December 2, 2005 | By: Laura Skillman

Extended grazing can lower animal feed costs and improve profits. It also will be one of many topics addressed when the five-state Heart of America Grazing Conference comes to Kentucky Jan. 25-26.

“We built this year’s program on the successes of previous programs and the needs and desires of people in Kentucky and the surrounding area,” said Garry Lacefield, a forage specialist with the University of Kentucky Cooperative Extension Service. 

Ed Ballard, an Illinois grazing educator, will be the keynote speaker during the opening session of the conference, which will be held at the Cave City Convention Center. He will discuss the potentials of year-round grazing in this area of the country.

“When we look at going from grazing to having to use stored feeds, our costs escalate,” Lacefield said. “So we are looking at how can we graze longer, feed less hay, make more profit and be more environmentally friendly with grazing. Ed Ballard has a lot of data on extended grazing.”

Lacefield still advocates putting up hay in Kentucky but wants producers to take a realistic look at how many days they feed hay or silage. When they do feed hay or silage, it’s best to feed a quality product but to also look at ways to feed less of it over a shorter period of time, he said.

The program includes information on grazing horses, replacement dairy heifers, goats, beef cattle and wildlife. It also includes information on environmentally friendly, economically sound and agronomically feasible grazing programs.

“This conference is going to be very practical,” Lacefield said. “If they are coming to hear academic, pie-in-the-sky things, this is not the place. But if they want to be associated with farmers and industry people who have enthusiasm for grazing with proven research information and firsthand experience, this is where they need to be.”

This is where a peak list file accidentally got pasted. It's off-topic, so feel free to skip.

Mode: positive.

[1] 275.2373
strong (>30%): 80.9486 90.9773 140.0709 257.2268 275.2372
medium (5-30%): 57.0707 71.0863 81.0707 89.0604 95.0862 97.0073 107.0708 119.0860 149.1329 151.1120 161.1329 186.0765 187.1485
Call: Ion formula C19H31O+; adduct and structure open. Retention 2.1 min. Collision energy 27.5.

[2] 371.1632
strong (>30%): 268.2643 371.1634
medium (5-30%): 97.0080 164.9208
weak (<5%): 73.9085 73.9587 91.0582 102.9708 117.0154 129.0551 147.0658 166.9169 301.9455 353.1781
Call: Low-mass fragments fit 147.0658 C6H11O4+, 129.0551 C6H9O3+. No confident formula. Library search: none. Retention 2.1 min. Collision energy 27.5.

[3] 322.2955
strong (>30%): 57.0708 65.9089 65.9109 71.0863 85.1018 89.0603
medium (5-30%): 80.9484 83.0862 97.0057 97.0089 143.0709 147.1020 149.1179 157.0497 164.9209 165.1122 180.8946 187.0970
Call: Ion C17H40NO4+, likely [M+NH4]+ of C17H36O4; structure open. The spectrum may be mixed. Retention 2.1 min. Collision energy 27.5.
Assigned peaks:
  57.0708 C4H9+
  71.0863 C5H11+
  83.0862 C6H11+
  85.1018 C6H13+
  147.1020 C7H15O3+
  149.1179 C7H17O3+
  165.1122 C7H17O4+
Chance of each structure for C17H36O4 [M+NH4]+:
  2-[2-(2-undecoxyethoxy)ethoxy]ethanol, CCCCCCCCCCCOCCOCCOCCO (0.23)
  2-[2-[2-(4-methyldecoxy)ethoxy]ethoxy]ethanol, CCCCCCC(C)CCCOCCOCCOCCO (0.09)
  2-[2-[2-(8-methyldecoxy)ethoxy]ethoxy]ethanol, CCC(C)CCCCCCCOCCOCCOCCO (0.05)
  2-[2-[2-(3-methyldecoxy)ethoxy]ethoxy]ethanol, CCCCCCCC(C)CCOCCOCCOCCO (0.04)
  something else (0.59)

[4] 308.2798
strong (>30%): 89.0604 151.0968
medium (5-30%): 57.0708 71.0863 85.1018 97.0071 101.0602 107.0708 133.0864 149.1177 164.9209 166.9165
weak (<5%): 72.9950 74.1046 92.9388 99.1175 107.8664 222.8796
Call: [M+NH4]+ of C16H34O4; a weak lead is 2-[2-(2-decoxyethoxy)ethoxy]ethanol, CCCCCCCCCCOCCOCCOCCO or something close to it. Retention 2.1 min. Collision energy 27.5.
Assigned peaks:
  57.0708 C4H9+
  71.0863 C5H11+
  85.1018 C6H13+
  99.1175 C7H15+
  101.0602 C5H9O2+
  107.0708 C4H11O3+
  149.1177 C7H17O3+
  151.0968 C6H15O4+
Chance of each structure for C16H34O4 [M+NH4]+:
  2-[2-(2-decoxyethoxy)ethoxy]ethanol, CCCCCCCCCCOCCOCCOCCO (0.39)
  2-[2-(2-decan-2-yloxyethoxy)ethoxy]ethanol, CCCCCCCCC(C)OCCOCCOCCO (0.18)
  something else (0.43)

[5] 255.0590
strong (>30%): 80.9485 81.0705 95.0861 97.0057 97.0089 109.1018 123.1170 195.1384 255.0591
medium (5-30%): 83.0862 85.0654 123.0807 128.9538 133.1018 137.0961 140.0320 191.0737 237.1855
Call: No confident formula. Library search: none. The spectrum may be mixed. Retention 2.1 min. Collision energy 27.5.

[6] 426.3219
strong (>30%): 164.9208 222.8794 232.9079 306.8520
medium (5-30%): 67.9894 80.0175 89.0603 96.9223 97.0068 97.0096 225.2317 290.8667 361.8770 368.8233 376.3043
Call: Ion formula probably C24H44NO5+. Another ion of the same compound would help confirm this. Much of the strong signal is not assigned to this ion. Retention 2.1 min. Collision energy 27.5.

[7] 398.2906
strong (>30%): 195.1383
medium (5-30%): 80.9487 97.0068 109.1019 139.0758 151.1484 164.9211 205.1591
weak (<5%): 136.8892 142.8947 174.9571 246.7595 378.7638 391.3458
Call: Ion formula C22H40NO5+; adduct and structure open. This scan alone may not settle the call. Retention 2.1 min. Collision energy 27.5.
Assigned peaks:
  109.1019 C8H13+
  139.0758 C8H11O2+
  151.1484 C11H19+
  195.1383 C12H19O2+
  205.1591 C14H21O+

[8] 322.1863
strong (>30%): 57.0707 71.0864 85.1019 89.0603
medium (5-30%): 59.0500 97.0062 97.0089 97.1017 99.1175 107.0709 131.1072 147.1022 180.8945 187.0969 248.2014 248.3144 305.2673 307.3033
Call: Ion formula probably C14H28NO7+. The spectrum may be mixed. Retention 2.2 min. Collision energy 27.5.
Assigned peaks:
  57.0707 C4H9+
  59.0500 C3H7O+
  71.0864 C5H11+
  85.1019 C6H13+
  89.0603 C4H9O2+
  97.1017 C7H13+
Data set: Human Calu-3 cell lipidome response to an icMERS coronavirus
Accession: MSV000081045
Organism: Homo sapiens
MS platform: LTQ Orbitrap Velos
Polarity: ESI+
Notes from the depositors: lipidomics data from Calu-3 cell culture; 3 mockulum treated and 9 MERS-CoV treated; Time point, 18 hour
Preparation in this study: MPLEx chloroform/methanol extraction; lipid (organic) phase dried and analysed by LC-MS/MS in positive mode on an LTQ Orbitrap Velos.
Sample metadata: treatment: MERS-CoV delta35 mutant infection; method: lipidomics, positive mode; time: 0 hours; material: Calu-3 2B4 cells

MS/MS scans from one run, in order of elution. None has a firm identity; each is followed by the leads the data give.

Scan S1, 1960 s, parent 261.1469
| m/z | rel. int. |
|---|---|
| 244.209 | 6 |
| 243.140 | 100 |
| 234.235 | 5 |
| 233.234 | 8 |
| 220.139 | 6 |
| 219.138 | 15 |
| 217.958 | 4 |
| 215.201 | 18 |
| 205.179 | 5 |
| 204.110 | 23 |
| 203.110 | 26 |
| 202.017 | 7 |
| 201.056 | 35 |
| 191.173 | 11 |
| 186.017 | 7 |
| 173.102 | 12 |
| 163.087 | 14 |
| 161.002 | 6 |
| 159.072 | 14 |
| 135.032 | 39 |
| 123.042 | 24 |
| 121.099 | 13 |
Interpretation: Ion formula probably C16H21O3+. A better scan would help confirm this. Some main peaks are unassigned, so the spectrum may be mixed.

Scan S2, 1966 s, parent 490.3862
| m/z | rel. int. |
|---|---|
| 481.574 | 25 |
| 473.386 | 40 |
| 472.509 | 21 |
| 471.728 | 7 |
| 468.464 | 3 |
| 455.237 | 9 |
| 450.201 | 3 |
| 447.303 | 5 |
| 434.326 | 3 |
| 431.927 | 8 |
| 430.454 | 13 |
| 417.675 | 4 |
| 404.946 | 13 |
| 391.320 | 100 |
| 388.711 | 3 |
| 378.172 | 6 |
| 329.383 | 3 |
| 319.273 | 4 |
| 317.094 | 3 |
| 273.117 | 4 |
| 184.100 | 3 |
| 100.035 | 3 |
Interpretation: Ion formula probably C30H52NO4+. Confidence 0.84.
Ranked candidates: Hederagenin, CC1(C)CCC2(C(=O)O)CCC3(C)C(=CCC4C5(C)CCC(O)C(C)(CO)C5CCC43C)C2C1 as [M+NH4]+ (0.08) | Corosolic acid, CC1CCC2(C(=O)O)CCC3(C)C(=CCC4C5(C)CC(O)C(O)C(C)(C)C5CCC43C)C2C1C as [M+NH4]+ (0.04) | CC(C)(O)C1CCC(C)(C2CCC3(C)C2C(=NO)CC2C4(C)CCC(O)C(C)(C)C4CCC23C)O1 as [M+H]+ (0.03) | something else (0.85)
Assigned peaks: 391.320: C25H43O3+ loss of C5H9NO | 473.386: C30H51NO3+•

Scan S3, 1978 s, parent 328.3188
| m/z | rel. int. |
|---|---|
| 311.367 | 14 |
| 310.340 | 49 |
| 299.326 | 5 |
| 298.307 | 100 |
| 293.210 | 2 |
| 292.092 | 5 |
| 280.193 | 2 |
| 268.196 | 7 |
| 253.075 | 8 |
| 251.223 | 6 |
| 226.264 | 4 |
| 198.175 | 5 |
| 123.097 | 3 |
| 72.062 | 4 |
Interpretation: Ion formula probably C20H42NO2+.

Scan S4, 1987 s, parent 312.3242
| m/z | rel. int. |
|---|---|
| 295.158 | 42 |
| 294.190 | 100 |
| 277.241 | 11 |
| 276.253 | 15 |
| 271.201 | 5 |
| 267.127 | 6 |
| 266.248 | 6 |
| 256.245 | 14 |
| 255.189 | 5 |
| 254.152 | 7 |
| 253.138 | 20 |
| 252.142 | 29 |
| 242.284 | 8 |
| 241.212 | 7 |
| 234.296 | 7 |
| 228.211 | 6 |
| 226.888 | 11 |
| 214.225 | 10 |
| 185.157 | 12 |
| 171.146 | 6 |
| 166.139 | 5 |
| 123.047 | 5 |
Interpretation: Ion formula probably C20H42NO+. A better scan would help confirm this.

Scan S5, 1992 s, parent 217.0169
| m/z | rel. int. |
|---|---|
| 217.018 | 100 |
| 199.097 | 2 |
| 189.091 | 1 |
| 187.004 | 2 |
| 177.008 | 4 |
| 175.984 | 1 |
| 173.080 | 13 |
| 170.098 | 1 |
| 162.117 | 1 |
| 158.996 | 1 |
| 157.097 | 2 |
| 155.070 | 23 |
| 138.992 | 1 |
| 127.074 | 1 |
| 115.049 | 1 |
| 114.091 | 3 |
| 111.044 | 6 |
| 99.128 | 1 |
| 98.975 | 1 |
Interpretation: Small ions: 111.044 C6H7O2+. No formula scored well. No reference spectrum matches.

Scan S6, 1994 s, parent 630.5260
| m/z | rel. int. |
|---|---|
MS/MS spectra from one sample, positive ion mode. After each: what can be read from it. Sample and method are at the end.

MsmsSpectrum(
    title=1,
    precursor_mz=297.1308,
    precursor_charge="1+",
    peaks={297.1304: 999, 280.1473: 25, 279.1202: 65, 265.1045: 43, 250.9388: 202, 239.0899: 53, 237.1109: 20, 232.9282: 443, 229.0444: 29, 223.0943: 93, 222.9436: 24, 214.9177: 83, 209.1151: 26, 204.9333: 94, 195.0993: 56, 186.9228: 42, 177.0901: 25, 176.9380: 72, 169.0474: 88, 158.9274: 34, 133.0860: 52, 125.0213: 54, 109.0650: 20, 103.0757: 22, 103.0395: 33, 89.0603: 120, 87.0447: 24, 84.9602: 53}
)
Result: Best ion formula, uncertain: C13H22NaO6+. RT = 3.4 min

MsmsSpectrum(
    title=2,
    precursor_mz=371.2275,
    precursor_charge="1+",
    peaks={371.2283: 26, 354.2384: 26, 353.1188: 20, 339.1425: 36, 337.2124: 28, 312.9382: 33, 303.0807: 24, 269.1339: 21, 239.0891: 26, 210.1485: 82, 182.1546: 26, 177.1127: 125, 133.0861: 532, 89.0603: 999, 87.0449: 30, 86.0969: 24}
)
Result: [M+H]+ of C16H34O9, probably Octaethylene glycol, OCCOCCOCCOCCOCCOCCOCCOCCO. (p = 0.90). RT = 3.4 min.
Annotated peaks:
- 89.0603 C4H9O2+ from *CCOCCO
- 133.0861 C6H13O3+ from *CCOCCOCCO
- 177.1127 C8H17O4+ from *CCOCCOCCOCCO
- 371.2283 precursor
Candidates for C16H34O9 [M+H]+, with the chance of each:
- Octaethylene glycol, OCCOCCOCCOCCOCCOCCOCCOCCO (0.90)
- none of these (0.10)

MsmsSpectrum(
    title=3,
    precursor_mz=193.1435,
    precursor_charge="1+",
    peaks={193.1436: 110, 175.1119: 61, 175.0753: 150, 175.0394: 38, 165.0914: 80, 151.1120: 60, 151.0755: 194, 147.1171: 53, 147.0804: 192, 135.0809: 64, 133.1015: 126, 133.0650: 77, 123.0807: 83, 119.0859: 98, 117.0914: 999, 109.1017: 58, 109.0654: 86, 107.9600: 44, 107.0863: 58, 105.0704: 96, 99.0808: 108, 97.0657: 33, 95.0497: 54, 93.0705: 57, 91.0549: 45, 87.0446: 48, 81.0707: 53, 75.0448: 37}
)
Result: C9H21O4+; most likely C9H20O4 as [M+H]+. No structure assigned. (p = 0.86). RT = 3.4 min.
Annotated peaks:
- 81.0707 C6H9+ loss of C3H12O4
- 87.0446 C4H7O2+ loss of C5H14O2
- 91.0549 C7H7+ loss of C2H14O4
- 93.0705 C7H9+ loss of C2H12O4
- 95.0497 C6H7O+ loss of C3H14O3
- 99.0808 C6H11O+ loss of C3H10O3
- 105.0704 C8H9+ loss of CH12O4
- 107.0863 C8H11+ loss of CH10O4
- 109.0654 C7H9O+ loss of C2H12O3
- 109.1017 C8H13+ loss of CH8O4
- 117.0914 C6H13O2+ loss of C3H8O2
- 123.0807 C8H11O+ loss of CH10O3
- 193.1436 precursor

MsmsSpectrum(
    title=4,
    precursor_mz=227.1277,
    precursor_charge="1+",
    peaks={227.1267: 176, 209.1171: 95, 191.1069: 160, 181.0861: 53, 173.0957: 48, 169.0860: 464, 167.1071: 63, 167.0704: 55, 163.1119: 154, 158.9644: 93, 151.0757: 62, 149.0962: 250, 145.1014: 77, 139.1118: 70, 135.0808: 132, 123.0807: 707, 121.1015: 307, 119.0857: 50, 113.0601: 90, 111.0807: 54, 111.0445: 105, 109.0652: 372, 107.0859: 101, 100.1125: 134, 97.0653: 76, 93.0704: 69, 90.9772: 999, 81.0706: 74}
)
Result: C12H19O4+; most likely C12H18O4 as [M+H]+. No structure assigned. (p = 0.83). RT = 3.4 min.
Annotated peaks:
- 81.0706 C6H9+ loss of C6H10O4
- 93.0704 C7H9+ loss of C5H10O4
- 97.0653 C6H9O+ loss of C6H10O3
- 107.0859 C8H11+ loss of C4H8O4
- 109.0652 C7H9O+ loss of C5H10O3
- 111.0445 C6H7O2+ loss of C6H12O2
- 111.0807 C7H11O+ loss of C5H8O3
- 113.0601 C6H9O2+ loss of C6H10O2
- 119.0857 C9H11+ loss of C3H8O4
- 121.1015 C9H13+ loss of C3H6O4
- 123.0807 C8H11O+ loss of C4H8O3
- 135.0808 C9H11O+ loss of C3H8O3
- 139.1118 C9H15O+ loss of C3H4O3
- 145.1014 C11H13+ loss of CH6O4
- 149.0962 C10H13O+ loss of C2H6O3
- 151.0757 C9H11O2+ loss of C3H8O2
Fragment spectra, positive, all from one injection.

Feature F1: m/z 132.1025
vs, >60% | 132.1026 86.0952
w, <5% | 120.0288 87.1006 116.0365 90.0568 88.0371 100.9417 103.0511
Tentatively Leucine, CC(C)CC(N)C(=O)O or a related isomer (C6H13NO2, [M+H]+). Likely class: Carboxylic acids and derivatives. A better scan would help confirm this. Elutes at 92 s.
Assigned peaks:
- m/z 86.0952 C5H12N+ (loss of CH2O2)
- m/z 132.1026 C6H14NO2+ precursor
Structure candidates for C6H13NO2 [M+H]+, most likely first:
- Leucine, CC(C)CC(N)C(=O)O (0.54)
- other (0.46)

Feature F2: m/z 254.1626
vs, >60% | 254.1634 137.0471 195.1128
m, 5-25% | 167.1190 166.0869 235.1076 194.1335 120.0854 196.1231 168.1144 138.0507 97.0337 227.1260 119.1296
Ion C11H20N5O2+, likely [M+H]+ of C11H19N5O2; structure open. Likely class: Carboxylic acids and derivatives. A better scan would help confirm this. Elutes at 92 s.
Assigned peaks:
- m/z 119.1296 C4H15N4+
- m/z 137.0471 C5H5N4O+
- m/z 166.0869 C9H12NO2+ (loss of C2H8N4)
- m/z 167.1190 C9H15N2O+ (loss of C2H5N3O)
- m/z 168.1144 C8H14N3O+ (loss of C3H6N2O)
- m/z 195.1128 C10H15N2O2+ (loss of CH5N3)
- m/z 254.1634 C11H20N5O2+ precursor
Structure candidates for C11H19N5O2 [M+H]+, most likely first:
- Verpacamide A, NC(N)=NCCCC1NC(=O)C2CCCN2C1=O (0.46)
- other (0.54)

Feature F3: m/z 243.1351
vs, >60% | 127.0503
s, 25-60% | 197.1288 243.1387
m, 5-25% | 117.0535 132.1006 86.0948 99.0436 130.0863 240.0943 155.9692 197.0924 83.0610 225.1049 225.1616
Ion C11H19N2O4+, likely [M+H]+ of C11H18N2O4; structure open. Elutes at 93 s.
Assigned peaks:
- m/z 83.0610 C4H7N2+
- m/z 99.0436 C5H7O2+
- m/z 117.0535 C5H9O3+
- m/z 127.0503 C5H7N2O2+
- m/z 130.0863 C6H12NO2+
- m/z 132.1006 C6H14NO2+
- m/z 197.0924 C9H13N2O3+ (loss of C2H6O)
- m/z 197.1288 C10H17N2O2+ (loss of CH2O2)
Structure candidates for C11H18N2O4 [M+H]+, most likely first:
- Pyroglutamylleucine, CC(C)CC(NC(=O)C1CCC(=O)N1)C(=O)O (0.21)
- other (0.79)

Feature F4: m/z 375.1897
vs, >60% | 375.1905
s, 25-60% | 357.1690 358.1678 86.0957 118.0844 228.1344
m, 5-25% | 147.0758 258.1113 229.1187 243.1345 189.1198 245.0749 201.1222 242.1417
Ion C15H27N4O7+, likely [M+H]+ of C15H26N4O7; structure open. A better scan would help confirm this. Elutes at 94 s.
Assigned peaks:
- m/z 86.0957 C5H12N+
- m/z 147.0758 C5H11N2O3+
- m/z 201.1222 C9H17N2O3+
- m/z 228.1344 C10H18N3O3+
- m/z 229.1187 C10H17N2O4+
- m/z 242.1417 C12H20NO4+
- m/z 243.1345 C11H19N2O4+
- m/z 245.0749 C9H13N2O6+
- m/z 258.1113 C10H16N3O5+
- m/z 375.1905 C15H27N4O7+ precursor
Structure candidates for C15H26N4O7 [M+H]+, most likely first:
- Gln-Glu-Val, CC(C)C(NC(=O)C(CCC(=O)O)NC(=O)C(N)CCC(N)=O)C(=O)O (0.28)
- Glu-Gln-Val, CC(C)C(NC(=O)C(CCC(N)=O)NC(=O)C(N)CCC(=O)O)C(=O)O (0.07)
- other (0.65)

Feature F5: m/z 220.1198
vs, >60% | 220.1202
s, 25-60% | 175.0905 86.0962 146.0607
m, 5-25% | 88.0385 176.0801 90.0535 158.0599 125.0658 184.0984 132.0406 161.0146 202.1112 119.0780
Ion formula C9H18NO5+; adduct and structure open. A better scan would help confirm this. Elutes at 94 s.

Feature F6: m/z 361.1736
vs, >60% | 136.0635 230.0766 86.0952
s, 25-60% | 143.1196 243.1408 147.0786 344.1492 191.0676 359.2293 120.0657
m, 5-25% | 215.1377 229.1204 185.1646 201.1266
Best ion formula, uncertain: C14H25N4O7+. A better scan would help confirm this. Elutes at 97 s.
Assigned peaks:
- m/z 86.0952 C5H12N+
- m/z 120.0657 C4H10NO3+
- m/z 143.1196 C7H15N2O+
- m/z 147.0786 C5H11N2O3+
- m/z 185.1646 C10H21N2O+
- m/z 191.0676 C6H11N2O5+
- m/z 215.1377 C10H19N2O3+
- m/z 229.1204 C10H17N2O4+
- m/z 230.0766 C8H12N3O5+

The conference began five years ago, when grazing specialists from several universities began trying to determine the best, most effective means of educating producers about the importance and value of improved grazing. The conference, which moves annually from state to state, targets producers in Kentucky, Indiana, Illinois, Ohio and Missouri.

“We were all doing something on grazing and the interest was high,” Lacefield said. “So we thought if we could join forces we could do a better job and we won’t be duplicating as much. It’s been a very effective program.”

Presenters from UK in addition to Lacefield include Bob Coleman, horse specialist; Jimmy Henning, assistant director for agriculture and natural resources; John T. Johns, beef cattle specialist; Ray Smith, forage specialist; and Kevin Laurent, animal sciences Extension associate.

Grazing experts from the USDA Natural Resource Conservation Service, Auburn University, University of Illinois and Ohio State University, along with industry professionals and top producers, will also be on the program. 

The conference begins at 6 p.m. Jan. 25 and continues throughout the following day. Pre-registration is encouraged. The registration fee is $15 per person for one day and $25 for both days. It includes dinner and lunch as well as proceedings from the conference. To obtain a registration form, conference program and to learn about lodging accommodations, visit the UK forages Web site or contact Lacefield at 270-365-7541 ext. 202.


Writer: Laura Skillman 270-365-7541 ext. 278

Contact: Garry Lacefield, 270-365-7541 ext. 202